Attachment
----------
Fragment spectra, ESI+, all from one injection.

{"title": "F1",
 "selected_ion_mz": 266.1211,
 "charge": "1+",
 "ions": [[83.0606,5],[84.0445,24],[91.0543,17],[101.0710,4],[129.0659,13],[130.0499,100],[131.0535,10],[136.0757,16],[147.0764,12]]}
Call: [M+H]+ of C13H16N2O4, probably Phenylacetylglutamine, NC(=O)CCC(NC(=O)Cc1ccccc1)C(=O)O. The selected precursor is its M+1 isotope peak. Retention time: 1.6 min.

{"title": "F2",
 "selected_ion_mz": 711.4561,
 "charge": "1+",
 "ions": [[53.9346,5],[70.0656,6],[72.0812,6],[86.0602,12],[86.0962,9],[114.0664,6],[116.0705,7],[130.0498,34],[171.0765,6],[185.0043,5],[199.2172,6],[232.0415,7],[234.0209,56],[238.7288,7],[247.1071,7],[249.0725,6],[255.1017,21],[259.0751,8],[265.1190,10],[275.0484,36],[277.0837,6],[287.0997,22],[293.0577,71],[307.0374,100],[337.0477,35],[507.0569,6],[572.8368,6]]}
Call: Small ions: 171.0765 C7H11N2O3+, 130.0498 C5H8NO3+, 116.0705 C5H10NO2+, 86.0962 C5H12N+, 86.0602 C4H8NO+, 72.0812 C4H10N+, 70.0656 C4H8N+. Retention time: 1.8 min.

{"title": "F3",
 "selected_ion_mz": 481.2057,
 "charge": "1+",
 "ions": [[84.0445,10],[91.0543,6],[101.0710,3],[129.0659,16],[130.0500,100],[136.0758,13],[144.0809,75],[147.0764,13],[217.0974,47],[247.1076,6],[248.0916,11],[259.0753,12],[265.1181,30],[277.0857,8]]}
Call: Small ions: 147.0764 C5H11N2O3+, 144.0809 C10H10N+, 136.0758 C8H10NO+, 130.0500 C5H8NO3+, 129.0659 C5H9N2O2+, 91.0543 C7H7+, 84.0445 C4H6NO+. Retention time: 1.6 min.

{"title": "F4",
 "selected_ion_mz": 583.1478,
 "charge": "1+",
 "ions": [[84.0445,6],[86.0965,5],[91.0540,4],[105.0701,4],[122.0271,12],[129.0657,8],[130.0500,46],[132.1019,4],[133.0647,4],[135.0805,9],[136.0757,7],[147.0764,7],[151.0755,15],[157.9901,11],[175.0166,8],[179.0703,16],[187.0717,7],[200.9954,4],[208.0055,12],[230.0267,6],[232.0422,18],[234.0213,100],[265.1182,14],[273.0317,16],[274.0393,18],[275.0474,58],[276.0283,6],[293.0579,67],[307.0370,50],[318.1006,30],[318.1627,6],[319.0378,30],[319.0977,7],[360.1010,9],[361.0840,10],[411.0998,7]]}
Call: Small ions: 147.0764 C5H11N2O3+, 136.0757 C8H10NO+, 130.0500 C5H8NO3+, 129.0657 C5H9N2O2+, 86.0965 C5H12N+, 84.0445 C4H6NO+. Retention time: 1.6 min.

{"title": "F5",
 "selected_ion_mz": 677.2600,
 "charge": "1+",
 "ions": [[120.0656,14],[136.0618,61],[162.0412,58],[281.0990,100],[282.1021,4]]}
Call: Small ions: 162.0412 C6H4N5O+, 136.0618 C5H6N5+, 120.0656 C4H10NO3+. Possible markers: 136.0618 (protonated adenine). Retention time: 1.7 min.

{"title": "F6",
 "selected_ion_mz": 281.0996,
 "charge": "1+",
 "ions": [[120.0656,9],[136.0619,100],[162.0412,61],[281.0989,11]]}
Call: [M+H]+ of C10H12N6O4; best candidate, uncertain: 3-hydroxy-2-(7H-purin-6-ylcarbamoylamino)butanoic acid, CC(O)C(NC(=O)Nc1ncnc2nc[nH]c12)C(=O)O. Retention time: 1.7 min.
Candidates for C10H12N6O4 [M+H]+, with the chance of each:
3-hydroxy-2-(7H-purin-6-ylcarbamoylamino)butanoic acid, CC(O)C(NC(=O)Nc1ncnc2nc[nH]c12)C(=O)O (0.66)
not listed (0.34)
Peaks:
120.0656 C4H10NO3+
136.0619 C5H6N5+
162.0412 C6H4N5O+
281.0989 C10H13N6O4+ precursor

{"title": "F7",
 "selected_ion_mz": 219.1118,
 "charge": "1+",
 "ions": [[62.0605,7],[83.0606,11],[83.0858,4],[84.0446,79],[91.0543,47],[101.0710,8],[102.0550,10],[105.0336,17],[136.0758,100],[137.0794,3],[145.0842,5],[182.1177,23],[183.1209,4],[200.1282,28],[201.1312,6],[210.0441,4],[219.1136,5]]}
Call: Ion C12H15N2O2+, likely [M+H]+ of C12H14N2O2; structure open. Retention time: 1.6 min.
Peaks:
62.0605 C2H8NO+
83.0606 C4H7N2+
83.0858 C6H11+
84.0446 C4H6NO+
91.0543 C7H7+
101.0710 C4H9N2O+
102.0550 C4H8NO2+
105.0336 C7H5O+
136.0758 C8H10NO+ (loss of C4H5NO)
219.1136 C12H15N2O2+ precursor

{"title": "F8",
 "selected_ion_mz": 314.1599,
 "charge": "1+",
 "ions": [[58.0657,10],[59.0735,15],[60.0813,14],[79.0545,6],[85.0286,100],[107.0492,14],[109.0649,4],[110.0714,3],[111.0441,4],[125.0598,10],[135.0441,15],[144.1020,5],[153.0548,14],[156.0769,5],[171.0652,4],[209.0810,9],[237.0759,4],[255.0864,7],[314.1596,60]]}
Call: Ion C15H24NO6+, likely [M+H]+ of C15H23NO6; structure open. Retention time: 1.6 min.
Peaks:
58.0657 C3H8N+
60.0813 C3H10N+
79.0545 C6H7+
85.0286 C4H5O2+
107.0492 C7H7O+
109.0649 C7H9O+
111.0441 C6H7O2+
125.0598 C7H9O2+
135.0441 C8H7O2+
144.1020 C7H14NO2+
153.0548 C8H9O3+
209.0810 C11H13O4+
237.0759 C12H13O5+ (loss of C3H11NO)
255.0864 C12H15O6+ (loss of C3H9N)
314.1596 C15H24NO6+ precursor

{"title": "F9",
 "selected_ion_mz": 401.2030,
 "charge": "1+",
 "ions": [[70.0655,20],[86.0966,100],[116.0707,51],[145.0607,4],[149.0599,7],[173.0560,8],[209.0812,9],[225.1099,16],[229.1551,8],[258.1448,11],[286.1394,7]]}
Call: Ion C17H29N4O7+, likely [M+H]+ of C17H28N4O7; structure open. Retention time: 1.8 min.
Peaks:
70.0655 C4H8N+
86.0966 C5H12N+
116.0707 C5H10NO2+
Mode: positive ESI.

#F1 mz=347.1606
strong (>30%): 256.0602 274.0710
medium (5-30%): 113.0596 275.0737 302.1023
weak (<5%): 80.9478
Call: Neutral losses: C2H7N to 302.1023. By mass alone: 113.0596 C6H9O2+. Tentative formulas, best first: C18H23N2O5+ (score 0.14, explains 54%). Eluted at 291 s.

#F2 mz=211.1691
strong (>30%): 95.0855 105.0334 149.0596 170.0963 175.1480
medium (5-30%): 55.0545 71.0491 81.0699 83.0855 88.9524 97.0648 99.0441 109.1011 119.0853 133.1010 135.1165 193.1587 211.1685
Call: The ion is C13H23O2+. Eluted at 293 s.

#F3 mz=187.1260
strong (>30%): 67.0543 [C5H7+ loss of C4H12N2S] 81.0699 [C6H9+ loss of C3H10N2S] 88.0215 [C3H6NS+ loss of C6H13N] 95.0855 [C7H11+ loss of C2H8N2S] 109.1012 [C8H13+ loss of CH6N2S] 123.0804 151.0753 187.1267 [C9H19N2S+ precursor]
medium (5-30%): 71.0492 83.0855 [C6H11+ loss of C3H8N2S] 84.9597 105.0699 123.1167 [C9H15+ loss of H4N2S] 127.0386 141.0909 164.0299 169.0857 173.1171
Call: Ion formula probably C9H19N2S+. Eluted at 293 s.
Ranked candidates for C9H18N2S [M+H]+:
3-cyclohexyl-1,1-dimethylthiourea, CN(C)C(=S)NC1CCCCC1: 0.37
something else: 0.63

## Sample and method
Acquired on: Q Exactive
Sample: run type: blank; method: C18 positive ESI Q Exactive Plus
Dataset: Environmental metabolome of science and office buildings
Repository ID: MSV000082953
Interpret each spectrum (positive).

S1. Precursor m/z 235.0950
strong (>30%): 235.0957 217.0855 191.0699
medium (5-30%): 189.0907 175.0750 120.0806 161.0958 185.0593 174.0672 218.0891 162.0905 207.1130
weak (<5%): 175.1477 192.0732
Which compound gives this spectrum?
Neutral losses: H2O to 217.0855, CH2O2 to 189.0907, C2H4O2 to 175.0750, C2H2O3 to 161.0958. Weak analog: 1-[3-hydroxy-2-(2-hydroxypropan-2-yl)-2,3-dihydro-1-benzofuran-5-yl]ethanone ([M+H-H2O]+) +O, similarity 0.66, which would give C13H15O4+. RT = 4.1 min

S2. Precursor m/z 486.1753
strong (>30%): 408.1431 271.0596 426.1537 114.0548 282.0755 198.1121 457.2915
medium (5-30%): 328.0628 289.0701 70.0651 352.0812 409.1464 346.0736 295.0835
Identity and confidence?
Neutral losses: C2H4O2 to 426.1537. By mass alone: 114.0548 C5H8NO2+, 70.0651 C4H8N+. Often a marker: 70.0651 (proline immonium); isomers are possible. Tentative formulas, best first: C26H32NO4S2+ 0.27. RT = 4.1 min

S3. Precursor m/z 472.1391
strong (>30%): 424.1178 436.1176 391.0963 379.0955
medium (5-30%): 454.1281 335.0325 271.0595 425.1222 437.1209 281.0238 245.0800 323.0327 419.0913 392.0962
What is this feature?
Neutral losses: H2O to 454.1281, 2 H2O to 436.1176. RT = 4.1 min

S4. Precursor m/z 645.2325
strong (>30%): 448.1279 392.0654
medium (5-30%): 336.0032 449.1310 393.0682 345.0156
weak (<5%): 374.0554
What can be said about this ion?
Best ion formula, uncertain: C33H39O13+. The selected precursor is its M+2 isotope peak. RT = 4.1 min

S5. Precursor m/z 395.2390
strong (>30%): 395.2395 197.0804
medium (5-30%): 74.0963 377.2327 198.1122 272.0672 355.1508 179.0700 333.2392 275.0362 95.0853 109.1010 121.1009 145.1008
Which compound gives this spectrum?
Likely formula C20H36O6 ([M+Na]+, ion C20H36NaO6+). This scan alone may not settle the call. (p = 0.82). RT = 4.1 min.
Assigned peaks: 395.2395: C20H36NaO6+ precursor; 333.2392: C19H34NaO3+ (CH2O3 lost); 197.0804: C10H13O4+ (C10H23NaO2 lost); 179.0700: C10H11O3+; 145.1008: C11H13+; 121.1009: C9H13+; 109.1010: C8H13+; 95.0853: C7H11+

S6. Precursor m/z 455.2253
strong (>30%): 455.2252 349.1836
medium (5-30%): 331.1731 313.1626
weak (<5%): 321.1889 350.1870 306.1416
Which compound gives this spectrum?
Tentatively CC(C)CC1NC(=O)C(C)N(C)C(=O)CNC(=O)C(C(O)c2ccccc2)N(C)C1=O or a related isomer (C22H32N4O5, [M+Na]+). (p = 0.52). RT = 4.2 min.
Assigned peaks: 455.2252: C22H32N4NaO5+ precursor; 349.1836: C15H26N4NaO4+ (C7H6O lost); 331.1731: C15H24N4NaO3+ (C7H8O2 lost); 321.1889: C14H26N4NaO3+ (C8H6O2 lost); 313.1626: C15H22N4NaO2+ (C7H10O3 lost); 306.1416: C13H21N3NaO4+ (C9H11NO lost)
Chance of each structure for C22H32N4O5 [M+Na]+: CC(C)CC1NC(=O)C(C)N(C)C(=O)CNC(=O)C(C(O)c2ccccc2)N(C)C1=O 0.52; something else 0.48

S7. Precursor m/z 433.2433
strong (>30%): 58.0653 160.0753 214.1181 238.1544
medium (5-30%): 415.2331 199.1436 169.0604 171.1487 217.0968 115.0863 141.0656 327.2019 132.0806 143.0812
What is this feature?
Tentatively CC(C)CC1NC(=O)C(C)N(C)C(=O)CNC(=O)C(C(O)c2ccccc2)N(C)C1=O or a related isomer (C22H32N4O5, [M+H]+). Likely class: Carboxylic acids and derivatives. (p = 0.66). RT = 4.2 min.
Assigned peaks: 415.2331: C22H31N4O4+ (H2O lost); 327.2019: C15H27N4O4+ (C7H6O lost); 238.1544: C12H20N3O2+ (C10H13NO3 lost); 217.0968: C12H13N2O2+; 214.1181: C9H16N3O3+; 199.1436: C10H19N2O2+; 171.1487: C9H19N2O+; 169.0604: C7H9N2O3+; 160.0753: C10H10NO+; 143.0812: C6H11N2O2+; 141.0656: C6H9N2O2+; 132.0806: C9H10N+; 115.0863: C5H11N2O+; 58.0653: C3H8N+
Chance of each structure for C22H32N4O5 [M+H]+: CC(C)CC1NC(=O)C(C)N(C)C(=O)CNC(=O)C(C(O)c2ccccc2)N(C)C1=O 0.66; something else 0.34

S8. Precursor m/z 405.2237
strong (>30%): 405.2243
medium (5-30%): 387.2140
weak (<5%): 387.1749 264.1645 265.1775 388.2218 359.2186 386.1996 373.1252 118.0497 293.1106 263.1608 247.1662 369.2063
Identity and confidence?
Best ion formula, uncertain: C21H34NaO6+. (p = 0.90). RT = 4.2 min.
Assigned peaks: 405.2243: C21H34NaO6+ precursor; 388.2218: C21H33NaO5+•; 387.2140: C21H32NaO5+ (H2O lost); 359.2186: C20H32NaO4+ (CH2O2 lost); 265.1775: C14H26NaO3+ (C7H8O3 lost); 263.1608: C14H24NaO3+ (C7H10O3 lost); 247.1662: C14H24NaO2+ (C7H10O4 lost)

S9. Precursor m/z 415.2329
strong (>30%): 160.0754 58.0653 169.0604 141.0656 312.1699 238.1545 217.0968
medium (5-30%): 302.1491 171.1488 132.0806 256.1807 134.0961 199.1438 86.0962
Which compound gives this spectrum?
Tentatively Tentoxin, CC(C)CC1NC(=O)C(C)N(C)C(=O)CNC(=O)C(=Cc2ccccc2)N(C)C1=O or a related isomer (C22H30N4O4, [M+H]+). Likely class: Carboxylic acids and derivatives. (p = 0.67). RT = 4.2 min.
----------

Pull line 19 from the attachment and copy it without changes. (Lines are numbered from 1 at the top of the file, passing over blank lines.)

 "charge": "1+",